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In California, a felony is punishable by 16 months, 2 years, or 3 years, unless another penalty applies. For a violent felony, California applies the "three strikes" law. If a person has two prior felony convictions, a mandatory 25-year-to-life prison sentence is added to a third violent felony conviction. It is essential to contact an experienced lawyer.
What is a Felony?
A felony is more serious than an infraction or a misdemeanor. It can be a crime against property or a crime against a person — or sometimes a combination of both.
- Property crimes -- These include embezzlement, fraud and theft. Some property crimes, such as arson and burglary, also involve violence or force.
- Violent crimes -- This category includes a wide range of offenses. Aggravated assault, murder, robbery and carjacking are all violent felonies.
What is the "three strikes" law?
California voters adopted the “three strikes” law in 1994. Following some high-profile cases where the punishment was excessive for the crime committed, Proposition 36 was significantly scaled back in 2000 to include only multiple convictions for violent crimes. Despite continuing opposition, the law is still on the books. In some situations, the government prosecutor may agree to reduce the charge to a "non-strike" felony. It is our goal to negotiate a reduction in charges whenever possible.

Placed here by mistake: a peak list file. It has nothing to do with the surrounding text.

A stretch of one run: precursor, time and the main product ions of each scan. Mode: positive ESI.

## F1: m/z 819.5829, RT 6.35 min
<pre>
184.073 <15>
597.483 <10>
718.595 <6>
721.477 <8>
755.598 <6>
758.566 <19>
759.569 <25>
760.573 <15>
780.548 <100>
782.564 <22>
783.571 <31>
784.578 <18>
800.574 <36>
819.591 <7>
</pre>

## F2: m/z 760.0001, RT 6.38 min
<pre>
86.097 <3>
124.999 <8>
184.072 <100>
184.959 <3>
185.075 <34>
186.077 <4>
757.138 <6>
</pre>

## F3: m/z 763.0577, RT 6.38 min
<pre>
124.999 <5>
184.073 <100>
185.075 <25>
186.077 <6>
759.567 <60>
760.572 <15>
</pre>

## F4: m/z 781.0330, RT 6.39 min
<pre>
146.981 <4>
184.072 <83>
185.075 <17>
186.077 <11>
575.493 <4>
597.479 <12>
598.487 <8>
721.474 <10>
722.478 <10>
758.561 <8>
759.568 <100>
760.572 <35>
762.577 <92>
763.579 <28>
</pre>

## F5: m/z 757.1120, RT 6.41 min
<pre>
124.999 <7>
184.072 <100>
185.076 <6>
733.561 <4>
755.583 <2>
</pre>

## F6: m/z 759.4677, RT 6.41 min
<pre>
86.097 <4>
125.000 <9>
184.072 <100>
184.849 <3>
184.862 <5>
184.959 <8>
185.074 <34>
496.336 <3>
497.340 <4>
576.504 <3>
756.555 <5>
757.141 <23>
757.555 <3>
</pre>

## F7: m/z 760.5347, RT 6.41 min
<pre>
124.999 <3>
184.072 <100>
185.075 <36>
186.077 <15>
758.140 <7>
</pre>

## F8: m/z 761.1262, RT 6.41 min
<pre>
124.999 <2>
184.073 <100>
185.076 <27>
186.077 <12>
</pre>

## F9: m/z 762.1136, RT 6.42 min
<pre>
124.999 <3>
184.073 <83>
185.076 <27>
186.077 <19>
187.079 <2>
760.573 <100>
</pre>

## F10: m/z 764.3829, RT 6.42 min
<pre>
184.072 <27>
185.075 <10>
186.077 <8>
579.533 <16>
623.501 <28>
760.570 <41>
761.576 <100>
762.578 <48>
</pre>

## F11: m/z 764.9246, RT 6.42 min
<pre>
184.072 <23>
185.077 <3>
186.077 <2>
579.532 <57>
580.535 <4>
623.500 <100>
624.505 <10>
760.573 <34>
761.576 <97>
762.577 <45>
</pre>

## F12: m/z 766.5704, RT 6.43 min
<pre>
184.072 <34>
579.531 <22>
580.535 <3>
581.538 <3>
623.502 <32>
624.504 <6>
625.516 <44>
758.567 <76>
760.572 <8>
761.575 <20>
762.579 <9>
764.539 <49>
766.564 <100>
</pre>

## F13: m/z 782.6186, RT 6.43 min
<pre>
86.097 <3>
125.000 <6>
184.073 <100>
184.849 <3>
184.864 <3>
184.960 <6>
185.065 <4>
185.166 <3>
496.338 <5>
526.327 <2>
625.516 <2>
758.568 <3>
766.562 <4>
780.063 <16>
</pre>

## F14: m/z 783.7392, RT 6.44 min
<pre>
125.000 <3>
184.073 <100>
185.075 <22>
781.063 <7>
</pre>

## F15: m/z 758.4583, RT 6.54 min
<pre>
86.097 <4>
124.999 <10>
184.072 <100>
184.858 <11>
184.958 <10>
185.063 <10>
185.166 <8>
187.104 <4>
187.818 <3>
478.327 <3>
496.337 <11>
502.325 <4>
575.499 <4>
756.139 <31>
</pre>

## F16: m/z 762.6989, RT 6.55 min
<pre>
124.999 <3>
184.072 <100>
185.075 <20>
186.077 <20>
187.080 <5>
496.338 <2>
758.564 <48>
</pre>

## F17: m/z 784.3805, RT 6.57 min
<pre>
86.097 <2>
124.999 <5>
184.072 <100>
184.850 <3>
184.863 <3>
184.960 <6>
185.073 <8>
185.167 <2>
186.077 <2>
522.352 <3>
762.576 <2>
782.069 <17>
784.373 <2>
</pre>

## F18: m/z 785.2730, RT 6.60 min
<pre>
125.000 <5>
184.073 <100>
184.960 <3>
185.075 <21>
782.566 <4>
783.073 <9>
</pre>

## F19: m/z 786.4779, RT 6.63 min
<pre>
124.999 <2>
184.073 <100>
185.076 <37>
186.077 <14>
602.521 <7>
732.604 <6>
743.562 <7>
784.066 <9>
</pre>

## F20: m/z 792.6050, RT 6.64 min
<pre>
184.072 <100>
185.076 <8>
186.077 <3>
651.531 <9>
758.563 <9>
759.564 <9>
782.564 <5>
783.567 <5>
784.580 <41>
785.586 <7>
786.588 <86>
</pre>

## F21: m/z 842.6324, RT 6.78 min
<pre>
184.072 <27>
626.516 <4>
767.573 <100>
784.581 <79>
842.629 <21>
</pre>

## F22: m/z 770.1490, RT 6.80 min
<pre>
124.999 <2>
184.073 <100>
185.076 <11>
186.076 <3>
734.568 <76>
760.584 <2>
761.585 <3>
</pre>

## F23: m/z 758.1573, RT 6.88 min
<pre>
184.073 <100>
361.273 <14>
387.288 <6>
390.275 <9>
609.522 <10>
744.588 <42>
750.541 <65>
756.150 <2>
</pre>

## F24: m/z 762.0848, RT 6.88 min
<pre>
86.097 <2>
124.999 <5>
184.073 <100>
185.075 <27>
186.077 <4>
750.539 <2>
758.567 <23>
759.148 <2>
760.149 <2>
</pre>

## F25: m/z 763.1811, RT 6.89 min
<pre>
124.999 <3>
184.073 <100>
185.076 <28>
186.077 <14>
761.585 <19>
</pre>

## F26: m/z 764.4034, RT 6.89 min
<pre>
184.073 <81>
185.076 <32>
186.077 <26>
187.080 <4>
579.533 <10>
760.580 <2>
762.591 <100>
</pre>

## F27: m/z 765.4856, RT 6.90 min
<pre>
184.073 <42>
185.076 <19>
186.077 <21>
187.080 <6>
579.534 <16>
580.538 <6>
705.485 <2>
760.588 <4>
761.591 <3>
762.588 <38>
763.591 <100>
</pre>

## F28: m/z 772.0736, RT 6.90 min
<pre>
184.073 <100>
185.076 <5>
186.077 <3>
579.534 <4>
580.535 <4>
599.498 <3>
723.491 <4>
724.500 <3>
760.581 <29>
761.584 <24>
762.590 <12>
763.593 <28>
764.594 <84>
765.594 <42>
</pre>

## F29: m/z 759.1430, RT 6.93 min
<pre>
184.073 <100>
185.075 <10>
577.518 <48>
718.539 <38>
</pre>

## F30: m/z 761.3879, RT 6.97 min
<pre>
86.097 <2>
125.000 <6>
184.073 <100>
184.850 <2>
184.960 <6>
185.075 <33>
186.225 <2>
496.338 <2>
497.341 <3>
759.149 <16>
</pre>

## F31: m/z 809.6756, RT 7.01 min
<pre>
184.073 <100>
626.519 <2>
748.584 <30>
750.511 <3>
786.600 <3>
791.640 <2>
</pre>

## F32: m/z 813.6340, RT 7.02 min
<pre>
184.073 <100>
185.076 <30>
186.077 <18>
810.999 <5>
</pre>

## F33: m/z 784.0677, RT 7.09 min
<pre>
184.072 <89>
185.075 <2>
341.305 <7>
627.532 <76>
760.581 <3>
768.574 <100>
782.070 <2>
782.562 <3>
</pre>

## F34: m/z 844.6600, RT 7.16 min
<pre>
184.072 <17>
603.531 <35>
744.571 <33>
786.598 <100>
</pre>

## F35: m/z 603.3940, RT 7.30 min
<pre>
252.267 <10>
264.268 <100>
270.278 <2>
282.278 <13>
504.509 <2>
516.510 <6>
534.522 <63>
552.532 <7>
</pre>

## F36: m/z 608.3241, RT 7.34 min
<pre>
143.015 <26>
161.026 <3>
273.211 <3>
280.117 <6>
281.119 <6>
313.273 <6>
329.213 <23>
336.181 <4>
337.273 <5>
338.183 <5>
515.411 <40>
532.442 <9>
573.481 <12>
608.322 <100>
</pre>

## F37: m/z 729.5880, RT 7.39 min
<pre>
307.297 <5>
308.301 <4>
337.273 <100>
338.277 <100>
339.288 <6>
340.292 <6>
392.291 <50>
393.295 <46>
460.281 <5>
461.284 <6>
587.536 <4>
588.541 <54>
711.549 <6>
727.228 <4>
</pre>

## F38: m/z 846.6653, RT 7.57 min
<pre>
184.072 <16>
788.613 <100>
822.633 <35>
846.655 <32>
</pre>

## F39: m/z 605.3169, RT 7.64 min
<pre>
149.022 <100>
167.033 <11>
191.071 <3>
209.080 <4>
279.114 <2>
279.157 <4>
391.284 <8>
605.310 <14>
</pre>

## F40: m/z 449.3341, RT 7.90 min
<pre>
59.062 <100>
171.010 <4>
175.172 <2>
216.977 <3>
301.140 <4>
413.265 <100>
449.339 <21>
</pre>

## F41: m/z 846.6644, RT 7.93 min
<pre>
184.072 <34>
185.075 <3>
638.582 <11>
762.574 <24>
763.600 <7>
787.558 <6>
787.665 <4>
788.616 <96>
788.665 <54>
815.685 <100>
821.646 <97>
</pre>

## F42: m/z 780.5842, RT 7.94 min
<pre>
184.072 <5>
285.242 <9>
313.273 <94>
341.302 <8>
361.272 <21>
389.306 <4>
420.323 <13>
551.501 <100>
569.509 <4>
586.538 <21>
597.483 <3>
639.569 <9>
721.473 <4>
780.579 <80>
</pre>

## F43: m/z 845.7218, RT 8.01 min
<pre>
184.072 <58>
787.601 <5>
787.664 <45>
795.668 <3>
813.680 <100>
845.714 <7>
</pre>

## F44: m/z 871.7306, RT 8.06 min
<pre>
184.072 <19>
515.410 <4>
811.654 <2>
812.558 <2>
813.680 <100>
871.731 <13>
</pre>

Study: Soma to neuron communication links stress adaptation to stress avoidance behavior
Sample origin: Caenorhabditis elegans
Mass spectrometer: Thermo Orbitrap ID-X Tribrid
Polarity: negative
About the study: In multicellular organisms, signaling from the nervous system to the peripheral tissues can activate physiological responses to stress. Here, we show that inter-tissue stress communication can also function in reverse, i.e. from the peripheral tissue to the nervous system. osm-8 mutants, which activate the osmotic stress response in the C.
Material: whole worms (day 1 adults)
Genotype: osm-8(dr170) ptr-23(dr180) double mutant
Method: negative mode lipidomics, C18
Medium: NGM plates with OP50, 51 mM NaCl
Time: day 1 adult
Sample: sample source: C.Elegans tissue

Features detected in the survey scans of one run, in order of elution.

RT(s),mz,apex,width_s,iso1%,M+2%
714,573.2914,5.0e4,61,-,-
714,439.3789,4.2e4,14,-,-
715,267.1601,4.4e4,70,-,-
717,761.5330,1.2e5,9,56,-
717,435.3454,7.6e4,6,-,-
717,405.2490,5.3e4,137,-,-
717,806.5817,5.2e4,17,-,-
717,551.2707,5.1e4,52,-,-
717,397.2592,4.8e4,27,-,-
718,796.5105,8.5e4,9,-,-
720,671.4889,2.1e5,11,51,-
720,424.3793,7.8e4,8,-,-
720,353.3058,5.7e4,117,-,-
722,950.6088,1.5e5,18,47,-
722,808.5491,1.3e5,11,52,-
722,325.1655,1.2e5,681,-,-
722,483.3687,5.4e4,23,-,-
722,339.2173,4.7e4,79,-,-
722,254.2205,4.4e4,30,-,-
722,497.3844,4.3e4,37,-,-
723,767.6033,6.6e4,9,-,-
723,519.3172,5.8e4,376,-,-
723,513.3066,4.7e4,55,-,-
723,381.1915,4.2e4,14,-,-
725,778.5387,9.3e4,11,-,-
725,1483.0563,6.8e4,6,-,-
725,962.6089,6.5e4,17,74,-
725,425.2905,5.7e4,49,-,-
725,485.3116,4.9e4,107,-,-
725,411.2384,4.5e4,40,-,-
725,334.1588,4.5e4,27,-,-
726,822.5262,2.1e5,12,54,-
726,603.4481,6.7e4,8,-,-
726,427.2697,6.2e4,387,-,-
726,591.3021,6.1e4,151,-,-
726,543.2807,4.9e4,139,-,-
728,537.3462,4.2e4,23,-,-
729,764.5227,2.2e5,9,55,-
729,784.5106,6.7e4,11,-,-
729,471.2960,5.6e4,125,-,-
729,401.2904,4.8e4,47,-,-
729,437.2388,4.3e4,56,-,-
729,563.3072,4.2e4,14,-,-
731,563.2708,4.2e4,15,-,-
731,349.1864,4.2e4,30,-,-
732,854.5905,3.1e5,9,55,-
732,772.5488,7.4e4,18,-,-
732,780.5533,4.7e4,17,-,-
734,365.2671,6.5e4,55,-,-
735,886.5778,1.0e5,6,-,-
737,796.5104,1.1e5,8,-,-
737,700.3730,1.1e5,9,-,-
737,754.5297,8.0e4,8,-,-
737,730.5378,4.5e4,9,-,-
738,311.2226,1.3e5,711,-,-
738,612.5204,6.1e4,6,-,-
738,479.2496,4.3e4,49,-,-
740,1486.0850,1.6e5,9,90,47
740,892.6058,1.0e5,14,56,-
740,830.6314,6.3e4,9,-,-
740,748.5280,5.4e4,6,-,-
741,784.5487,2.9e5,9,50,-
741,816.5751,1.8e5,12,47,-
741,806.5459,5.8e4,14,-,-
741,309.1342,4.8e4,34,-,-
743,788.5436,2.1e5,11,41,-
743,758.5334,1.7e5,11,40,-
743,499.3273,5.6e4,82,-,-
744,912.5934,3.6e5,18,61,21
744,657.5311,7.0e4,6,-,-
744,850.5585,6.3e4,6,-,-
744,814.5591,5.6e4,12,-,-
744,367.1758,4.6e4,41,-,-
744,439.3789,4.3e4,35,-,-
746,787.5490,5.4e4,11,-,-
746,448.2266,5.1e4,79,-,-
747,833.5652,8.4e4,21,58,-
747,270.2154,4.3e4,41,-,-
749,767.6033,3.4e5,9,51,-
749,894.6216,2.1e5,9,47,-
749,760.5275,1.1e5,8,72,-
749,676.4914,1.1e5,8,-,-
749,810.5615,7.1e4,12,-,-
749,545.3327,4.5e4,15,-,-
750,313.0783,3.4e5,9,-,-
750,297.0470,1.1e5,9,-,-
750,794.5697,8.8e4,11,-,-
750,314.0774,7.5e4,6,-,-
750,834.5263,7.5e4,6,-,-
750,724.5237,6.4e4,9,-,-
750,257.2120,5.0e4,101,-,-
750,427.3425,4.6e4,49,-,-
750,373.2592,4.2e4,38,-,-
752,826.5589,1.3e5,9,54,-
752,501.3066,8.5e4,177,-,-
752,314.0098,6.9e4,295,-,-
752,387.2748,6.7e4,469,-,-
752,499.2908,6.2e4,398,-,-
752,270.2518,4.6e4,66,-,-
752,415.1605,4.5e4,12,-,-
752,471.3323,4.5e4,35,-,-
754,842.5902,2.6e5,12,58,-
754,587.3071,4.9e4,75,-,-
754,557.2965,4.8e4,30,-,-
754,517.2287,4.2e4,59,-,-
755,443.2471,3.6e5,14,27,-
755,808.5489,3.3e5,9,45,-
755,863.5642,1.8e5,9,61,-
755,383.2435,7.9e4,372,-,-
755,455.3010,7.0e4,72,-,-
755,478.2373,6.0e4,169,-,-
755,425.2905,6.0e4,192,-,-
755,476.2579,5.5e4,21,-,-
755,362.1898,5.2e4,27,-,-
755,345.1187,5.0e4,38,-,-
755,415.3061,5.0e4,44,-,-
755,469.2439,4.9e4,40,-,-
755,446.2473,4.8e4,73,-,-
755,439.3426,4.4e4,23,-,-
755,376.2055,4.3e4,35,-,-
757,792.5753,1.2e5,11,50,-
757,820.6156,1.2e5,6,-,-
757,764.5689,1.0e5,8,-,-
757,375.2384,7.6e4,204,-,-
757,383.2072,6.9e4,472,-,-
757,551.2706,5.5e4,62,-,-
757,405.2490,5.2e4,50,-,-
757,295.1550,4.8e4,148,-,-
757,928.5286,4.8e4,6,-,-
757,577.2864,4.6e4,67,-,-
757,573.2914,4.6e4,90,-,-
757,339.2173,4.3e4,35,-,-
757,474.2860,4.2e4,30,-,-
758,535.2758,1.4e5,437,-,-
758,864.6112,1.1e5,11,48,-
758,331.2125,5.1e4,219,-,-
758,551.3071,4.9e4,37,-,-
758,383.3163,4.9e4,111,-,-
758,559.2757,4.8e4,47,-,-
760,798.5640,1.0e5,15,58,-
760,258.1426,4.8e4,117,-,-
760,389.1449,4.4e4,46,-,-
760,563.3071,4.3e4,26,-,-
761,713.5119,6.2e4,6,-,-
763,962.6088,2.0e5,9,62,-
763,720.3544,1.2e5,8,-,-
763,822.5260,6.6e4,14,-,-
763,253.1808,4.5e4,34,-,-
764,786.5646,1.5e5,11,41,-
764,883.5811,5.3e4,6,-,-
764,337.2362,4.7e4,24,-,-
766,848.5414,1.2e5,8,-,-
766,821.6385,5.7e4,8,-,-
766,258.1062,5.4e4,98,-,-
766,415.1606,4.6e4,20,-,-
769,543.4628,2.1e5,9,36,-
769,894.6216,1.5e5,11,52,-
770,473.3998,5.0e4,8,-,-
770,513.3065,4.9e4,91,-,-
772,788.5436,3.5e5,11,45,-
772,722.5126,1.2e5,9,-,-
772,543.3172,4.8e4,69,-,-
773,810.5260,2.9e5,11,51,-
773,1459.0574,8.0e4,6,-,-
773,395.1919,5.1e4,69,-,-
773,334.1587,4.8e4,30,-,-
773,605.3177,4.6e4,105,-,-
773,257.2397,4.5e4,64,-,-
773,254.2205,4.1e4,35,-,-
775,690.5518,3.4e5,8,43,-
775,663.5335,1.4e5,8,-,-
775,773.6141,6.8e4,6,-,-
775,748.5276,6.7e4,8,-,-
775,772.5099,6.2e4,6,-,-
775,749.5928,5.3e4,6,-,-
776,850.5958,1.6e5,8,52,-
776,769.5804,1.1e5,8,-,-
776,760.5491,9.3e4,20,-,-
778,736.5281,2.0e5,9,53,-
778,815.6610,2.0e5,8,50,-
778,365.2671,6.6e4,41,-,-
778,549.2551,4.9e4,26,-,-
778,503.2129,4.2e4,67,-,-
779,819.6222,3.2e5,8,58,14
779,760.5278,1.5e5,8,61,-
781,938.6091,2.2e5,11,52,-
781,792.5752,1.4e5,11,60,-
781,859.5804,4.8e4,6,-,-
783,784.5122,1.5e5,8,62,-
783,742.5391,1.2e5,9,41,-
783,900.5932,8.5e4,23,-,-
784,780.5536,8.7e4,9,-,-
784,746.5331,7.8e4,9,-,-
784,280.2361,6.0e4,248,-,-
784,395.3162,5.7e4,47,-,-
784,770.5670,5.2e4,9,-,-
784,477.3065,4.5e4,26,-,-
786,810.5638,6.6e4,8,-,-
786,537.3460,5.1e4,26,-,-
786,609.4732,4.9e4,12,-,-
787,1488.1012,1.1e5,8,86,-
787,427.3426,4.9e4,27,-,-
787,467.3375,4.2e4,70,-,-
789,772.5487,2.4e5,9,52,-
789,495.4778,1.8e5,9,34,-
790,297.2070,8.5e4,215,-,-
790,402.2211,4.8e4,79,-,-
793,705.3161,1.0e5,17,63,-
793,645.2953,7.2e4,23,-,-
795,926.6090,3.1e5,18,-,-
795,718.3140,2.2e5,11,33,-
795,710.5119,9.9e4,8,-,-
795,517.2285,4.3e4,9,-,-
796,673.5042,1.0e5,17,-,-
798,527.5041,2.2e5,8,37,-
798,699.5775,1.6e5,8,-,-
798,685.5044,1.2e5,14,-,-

Felony punishments and enhancements may apply
Many crimes can be either a misdemeanor or a felony depending on the applicable enhancements. Enhancements are especially common when gang activity, a drug crime or another form of organized crime is involved. In these cases, your attorney may be able to have the charges reduced. The government automatically charges a person with the most serious crime possible, and the enhancements may not be supported by the facts. Some common punishments include:
- Confinement -- You may be confined for more than one year. A fine of more than $1,000, court costs and related fees are usually assessed.
- Probation -- Probation may be an alternative to confinement in many cases. Probation terms are strict, sometimes including up to one year in the county jail as a condition of probation.
The Public Safety and Rehabilitation Act of 2016 (Proposition 57) allows parole consideration for nonviolent felons after they have completed the full term of their primary offense.
Parole MAY be granted to inmates who have completed the full term for their primary offense and demonstrated that they should no longer be considered a current threat to public safety.
The new parole process began July 1, 2017.